More questions than answers when dealing with Lyme disease
By Kyle LoJacono
LAND O’ LAKES — Lyme disease is not the most exotic sounding illness, but when it comes to diagnosis and treatment it is as elusive as Atlantis.
“The real problem it’s hardly ever properly diagnosed,” said retired professor Carol Fisch. “It is misdiagnosed as fibromyalgia, chronic fatigue, lupus, Parkinson’s, Lou Gehrig’s Disease, mononucleosis, autism and many other diseases. Basically anything but what it is. I went five years before being properly diagnosed.”
Fisch was a professor at Michigan State before retiring in 1994 after contracting the disease from a tick. She now lives in Sarasota where she is still trying to treat her illness while informing others of Lyme disease.
Several bacteria and possibly viruses cause doctors to misdiagnose the disease, Fisch said.
“It is like we are modern day lepers,” said Dolores Claesson, who lives in Land O’ Lakes and learned she had Lyme disease this year. “No one in Florida knows how to treat it, and most won’t even admit it exists in here.”
Claesson’s daughter, Sofia, started displaying symptoms of the disease in October 2008 but was not diagnosed until three months later. Claesson learned shortly after she had it, too.
“Doctors said (Sofia) had mono, some said it was ‘girl hormone problems’ and one even said she was just faking it,” Claesson said. “Then, I get it too. Even Ginger Snaps, our golden retriever, got the disease, so you can’t tell me it isn’t in Florida.”
Sofia, 16, was going to Land O’ Lakes High for the International Baccalaureate program but had to miss a year of school. She transferred to Carrollwood Day School this year.
History, Symptoms And Causes
The disease was first discovered in Old Lyme, Conn., in 1975. It is a bacterial infection that causes numerous problems, such as a red rash shaped like a bull’s eye, severe mental confusion, high fever, swollen joints and glands, loss of energy, insomnia and other conditions.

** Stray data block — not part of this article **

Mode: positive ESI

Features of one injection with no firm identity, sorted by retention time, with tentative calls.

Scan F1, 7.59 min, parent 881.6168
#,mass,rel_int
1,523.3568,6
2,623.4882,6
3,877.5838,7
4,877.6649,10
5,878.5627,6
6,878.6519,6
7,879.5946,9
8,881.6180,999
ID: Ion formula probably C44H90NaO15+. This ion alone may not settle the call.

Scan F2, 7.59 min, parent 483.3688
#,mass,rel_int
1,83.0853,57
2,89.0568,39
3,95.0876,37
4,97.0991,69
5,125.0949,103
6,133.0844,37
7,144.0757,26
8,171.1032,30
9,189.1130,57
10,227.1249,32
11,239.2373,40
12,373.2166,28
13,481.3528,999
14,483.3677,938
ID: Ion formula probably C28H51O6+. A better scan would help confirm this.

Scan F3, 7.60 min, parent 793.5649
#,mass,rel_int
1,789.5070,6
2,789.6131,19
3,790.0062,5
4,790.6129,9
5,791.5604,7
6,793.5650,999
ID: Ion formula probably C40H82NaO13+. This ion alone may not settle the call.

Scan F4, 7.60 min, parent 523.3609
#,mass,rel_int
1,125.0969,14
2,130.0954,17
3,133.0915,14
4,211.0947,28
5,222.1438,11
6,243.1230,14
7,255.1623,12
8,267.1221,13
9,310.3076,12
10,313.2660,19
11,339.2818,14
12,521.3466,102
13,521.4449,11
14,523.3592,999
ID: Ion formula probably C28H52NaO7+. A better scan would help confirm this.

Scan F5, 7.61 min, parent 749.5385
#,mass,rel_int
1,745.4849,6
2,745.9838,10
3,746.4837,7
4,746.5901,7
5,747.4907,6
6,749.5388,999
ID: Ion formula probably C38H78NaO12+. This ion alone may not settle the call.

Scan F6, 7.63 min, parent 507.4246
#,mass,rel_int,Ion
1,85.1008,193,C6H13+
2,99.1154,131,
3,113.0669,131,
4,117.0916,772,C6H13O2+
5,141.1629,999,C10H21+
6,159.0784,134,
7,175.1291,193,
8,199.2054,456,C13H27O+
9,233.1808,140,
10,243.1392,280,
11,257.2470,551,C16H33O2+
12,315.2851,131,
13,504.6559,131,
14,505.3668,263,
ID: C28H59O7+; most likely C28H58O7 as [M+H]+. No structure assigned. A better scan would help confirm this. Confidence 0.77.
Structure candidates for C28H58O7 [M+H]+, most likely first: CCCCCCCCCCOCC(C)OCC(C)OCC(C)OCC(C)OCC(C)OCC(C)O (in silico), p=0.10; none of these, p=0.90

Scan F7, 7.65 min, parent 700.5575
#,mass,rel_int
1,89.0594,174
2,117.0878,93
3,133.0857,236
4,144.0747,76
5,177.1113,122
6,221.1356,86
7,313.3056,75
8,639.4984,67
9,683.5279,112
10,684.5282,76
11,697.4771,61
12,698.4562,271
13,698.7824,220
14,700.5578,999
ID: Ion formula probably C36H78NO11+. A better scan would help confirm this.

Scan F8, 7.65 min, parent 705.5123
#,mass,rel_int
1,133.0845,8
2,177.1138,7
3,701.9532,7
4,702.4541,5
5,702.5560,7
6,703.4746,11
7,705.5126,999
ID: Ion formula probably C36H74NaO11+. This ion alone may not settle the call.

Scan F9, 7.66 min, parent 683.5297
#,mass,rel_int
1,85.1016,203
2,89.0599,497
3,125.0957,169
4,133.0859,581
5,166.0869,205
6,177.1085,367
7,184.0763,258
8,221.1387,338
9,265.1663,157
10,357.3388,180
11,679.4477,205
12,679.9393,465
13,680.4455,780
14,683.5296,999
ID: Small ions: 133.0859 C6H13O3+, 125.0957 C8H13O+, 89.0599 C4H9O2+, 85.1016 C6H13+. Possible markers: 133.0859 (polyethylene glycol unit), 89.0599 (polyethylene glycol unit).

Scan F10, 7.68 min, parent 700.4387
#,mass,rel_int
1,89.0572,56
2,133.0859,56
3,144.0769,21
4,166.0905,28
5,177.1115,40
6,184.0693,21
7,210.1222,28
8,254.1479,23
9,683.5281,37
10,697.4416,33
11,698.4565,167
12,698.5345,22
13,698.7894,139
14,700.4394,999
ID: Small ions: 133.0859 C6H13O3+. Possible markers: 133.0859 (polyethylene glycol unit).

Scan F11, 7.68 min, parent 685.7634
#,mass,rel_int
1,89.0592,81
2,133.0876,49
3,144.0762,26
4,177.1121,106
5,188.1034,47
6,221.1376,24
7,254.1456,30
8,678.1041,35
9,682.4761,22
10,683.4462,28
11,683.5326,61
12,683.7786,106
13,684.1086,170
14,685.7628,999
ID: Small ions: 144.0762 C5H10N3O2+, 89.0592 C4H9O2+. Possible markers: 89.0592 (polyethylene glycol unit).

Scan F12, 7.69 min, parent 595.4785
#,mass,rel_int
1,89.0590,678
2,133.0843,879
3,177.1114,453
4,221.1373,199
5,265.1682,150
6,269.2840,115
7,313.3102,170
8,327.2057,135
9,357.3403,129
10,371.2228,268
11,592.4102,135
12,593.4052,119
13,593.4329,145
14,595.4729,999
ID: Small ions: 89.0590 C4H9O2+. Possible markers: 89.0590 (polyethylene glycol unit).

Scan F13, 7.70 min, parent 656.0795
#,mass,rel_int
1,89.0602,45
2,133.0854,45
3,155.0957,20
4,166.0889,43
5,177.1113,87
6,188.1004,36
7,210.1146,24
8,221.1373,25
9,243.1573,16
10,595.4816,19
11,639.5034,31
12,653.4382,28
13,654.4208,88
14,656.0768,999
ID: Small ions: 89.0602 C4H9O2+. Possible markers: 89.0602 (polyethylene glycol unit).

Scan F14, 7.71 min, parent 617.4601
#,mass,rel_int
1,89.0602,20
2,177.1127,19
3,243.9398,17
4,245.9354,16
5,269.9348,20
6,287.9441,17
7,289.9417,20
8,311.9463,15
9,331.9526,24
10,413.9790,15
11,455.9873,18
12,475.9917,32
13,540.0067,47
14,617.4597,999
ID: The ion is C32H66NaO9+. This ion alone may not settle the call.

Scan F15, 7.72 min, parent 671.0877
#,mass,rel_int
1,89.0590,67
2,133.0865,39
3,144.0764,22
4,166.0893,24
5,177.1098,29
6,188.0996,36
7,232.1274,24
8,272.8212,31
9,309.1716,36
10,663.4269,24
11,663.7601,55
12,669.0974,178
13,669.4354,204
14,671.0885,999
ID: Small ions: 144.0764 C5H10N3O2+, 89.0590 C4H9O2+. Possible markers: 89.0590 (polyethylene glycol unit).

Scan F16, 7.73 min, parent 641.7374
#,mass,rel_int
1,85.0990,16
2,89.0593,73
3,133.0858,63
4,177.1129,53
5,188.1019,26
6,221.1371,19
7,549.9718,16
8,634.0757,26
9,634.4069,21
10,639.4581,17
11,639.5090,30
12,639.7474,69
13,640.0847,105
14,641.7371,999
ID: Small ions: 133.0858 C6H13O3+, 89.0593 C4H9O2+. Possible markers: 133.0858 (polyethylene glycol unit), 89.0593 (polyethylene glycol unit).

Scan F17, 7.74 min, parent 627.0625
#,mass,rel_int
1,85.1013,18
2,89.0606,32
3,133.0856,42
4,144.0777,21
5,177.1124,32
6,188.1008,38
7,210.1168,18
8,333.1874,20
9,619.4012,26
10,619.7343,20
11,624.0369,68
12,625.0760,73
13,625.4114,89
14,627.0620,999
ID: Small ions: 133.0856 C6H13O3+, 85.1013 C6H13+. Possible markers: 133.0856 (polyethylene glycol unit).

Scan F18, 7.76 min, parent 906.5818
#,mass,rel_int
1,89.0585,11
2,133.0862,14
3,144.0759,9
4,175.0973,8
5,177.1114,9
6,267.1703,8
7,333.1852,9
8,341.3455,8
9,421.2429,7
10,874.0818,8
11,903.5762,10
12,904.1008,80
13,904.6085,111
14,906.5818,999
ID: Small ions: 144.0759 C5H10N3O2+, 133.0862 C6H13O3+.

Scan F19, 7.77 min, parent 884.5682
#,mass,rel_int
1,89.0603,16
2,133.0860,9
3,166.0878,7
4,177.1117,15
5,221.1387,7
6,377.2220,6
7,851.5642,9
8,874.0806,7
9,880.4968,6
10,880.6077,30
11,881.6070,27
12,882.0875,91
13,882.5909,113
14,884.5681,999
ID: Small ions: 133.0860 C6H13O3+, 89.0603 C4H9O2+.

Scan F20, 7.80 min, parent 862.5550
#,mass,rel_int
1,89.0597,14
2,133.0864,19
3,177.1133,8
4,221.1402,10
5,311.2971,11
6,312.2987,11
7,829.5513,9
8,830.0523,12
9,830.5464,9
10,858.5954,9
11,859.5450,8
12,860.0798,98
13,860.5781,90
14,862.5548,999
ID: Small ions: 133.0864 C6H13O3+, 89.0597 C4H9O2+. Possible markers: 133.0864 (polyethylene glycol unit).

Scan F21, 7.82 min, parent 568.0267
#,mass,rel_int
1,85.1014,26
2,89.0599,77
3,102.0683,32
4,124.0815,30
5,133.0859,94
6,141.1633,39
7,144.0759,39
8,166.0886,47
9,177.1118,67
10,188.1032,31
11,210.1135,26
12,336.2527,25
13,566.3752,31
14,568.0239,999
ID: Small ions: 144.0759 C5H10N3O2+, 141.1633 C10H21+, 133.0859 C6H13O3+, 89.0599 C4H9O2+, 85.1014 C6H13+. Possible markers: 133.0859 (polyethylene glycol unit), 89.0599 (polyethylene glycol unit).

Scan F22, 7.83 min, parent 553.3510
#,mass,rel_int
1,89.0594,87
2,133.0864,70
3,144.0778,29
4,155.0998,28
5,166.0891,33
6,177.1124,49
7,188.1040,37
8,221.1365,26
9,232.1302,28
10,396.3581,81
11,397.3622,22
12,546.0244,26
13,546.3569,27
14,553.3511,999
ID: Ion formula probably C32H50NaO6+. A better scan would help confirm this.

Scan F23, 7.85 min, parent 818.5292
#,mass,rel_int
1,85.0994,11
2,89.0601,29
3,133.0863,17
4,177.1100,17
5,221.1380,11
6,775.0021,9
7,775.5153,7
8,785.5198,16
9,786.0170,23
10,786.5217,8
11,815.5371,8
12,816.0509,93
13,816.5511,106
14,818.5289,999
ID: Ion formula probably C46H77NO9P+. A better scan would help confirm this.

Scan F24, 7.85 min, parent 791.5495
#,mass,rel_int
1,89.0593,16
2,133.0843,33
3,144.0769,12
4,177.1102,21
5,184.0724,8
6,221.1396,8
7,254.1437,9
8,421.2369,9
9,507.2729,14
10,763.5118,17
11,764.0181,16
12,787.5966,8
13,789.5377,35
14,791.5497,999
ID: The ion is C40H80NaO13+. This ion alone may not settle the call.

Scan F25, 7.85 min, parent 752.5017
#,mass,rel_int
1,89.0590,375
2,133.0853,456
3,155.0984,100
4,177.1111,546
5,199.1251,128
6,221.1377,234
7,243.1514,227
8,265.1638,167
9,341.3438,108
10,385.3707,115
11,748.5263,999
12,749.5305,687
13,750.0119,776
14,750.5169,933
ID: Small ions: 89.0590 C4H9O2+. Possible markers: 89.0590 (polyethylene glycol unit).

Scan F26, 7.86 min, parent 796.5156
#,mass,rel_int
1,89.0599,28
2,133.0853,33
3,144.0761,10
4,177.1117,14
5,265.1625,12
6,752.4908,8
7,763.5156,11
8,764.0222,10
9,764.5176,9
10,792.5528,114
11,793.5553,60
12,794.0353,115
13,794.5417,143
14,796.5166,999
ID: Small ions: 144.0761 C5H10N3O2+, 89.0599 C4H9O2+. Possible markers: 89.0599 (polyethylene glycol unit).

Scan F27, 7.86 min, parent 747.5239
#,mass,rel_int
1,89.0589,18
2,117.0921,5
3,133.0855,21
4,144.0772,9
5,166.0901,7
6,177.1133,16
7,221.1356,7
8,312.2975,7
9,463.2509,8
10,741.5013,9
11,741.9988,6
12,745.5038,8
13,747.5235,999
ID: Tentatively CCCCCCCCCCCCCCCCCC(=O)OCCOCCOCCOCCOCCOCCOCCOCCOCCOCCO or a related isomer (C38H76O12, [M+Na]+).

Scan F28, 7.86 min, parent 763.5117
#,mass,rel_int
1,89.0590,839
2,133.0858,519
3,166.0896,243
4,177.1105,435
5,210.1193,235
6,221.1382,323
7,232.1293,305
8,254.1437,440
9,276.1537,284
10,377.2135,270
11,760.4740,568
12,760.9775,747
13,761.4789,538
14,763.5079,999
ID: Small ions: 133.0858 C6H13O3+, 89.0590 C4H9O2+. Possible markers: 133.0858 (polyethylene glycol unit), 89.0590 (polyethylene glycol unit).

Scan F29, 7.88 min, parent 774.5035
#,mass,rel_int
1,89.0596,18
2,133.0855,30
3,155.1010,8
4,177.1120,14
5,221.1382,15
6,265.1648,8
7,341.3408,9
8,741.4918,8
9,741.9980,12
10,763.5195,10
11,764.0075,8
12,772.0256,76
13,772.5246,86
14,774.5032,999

While ticks and deer are thought to be the main carriers, fleas, mites, mosquitoes, birds and lizards have also been found to carry the disease. Deer, birds and lizards do not usually bite people, but they can carry Lyme disease to new places and then be bitten by ticks, which spread it to people.
Mysterious source in Florida
As of Nov. 19, there have been eight new cases of Lyme disease in Pasco County and 10 in Hillsborough County this year, according to the Pasco County Health Department. Only 88 cases were confirmed during 2008 in Florida, but many more could have been unreported.
On top of that, most doctors don’t believe anyone can contract the disease while in Florida.
“It’s a big political mess,” Fisch said. “People are getting it each year, but no one is admitting it is coming from sources in Florida. Some say people catch it in other states and bring it here. Others say maybe it came from ticks inside mulch from out of state. It seems impossible that so many get the disease each year while out of Florida.”
Claesson said on her diagnosis, “Everyone said you couldn’t have gotten it here. I still haven’t found someone in Florida that can treat our disease properly.”
Claesson said she knows more than 500 people in the Tampa Bay area that have the disease. Of those, eight live in Land O’ Lakes, two in Wesley Chapel and one in New Tampa.
“So many people are suffering needlessly from misdiagnosis,” Fisch said. “We need to have doctors educate themselves about this disease so they can help. We need people to research and study the disease so we can find a real cure.”
The present treatment is three weeks of a drug called Doxycycline, but somef doctors prescribe longer treatments of other antibiotics.
“Unfortunately those treatments work very rarely,” said Fisch. “Sometimes they work, sometimes they help for a while and most of the time they do almost nothing. However, the earlier it is detected and treated, the better the outcome. But it needs to be diagnosed correctly.”
While it seems unlikely there will be a cure discovered soon, acceptance may be a step in the right direction, according to Claesson.
“I’d like everyone to finally admit we have Lyme disease in our ticks,” she said. “People come down here to go to the beach or to Disney World and could catch it. Then they go home and doctors tell them they couldn’t have gotten it here. It just baffles me to think we live in the 21st century and we still are as clueless about this disease as we are.”